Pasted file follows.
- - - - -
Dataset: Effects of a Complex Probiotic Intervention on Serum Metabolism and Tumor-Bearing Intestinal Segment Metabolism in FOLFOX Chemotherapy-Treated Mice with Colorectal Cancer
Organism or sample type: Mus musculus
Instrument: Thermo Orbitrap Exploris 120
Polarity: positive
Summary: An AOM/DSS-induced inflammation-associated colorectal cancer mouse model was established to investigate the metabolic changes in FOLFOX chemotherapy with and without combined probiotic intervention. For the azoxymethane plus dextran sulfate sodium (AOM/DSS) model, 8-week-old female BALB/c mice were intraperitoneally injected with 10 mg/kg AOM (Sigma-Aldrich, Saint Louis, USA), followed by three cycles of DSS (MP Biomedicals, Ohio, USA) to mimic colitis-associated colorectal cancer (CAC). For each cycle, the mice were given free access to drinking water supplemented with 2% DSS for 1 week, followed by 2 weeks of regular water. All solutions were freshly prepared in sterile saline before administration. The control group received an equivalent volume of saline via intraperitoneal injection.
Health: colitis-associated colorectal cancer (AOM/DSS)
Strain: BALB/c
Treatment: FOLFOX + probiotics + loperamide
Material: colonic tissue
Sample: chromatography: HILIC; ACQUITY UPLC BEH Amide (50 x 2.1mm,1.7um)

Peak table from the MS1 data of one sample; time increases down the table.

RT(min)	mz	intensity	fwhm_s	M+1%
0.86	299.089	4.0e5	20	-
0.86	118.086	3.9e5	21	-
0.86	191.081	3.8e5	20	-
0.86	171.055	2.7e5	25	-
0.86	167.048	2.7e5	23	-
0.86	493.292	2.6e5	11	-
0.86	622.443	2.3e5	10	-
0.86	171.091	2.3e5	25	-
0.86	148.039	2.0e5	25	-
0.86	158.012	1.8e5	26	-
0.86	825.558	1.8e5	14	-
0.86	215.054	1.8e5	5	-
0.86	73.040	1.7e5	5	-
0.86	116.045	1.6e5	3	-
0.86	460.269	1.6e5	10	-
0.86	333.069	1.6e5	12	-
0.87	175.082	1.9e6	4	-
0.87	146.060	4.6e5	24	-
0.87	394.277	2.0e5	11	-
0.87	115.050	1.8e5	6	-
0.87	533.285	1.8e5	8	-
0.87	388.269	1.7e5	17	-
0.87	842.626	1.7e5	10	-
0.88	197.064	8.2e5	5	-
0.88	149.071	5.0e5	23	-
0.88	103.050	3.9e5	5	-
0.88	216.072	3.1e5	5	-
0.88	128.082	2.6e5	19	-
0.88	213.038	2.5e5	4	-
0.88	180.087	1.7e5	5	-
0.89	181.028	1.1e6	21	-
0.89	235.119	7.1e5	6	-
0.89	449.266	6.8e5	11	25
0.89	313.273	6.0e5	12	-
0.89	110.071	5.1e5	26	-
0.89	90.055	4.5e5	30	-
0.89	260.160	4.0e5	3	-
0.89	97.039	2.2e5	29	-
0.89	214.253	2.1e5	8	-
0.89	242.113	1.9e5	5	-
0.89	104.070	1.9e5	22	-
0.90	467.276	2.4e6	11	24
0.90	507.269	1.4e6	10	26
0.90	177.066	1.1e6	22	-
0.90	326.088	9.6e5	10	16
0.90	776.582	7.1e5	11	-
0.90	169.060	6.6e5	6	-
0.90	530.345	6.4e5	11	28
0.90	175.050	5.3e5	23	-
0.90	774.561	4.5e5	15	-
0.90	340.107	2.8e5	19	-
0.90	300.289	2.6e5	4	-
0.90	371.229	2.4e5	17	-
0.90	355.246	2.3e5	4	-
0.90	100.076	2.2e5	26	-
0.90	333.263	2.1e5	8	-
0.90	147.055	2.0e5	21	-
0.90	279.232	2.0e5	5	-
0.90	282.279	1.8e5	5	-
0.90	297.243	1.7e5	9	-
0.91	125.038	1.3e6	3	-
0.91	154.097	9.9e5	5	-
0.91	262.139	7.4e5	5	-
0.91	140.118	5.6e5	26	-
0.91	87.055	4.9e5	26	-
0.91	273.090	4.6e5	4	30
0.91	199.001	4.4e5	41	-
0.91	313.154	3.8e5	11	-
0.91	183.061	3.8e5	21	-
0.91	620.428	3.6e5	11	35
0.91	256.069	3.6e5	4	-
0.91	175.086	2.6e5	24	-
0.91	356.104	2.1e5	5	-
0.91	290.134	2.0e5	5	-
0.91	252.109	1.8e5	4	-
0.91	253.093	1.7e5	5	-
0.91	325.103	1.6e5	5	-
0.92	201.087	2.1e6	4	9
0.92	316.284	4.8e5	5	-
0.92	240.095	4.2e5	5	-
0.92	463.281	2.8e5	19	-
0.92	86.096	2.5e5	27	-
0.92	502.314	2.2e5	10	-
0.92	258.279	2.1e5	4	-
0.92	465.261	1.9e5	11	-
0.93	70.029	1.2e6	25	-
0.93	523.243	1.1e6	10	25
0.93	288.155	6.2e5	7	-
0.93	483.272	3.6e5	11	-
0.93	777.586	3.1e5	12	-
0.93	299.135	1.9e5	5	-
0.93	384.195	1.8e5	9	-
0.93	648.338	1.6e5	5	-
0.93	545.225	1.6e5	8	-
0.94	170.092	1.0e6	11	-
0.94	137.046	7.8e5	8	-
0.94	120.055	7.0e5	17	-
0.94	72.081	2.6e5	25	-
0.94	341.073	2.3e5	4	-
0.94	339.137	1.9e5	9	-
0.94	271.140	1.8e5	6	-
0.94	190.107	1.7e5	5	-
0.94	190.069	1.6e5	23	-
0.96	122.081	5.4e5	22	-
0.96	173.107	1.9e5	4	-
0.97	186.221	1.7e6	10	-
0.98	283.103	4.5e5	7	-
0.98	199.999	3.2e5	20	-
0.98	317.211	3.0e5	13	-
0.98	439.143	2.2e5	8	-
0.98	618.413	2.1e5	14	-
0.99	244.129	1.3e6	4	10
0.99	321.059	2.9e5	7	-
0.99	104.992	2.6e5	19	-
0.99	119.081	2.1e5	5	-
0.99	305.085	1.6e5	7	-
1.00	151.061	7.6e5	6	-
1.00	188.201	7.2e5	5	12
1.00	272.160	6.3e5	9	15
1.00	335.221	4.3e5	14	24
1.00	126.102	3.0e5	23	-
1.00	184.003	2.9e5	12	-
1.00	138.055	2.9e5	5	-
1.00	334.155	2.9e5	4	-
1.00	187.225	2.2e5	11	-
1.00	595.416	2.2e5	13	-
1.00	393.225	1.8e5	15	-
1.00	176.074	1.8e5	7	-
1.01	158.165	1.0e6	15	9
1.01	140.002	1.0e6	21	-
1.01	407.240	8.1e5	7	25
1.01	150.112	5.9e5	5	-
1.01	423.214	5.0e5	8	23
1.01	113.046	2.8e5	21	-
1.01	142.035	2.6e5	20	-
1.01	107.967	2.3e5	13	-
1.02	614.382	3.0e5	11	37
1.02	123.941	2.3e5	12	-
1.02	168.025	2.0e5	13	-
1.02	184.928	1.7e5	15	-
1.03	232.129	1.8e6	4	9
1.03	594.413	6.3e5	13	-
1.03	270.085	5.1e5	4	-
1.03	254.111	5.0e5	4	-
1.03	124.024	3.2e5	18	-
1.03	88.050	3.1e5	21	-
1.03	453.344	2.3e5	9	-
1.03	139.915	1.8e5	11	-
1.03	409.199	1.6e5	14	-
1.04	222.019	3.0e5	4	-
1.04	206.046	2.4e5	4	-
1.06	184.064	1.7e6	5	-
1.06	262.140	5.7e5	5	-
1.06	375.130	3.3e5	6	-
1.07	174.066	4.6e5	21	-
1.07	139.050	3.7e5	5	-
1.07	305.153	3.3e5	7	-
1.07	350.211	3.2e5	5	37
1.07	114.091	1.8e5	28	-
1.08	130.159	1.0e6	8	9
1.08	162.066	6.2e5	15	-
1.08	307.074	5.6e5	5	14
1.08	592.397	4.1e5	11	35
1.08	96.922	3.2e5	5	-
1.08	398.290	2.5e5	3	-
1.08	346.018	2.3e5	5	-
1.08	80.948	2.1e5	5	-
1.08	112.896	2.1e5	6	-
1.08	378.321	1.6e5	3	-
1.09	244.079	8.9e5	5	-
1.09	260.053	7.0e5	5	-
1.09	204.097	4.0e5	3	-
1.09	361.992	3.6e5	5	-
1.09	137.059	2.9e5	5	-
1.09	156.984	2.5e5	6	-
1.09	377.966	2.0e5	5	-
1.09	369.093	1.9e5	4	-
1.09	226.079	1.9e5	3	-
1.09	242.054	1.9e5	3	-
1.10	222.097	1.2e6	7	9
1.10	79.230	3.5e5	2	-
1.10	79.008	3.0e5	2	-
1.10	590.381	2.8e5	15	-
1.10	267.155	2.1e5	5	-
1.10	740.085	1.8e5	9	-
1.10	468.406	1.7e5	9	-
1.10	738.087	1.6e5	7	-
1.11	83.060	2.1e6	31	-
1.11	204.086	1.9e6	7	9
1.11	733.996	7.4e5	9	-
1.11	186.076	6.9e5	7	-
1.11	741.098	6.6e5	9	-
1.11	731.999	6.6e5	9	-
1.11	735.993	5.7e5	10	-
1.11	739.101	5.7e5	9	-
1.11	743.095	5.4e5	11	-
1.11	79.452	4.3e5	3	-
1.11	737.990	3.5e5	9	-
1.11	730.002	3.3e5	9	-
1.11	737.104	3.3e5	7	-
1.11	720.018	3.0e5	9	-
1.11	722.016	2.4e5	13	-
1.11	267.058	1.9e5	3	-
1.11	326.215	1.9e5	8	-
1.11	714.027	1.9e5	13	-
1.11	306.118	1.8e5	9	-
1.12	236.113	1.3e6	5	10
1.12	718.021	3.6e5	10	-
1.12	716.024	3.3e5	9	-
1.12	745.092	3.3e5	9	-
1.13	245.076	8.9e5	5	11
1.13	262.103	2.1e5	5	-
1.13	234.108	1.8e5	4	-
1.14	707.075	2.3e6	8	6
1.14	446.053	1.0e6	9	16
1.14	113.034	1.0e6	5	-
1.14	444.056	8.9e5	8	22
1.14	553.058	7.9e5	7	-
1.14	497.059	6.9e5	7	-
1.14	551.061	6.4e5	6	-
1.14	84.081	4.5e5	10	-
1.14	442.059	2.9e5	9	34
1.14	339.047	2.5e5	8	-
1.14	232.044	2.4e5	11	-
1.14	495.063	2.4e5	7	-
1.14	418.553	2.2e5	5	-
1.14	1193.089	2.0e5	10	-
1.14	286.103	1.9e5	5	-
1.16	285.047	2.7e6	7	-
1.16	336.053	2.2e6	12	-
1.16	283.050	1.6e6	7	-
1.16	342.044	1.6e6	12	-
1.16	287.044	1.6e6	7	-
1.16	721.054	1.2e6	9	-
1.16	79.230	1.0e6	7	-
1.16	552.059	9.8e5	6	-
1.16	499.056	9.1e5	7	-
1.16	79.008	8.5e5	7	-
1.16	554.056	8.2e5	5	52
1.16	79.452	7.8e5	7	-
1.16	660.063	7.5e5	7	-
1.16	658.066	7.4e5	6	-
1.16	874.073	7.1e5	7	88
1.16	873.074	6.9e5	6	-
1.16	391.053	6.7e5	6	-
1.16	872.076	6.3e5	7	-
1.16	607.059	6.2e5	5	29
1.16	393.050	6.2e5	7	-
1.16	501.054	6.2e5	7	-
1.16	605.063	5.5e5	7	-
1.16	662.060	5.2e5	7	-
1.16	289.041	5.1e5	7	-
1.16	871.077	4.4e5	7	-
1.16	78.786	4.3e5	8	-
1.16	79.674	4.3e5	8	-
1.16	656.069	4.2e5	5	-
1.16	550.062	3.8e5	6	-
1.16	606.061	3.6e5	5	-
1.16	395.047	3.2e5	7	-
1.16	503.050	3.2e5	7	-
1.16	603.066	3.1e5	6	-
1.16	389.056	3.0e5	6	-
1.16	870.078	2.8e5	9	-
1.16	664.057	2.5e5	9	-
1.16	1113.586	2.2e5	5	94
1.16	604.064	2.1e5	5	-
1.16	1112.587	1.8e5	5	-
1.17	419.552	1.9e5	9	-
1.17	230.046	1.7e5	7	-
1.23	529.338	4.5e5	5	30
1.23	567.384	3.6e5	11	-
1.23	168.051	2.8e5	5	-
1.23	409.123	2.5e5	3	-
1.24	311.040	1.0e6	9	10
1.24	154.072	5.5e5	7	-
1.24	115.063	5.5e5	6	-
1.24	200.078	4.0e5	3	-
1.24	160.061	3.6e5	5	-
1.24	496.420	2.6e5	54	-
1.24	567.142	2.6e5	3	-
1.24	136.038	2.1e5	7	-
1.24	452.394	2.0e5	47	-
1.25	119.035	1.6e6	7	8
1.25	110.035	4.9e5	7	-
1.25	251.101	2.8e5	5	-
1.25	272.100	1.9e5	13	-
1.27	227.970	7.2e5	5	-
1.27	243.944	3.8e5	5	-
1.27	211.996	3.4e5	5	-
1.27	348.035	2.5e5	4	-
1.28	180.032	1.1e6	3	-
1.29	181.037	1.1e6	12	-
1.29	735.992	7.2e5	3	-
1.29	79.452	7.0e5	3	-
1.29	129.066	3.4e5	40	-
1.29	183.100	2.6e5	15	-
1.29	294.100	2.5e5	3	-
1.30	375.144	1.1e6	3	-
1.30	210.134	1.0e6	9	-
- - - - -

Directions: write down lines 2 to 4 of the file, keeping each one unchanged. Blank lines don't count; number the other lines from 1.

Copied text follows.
Organism or sample type: Mus musculus
Instrument: Thermo Orbitrap Exploris 120
Polarity: positive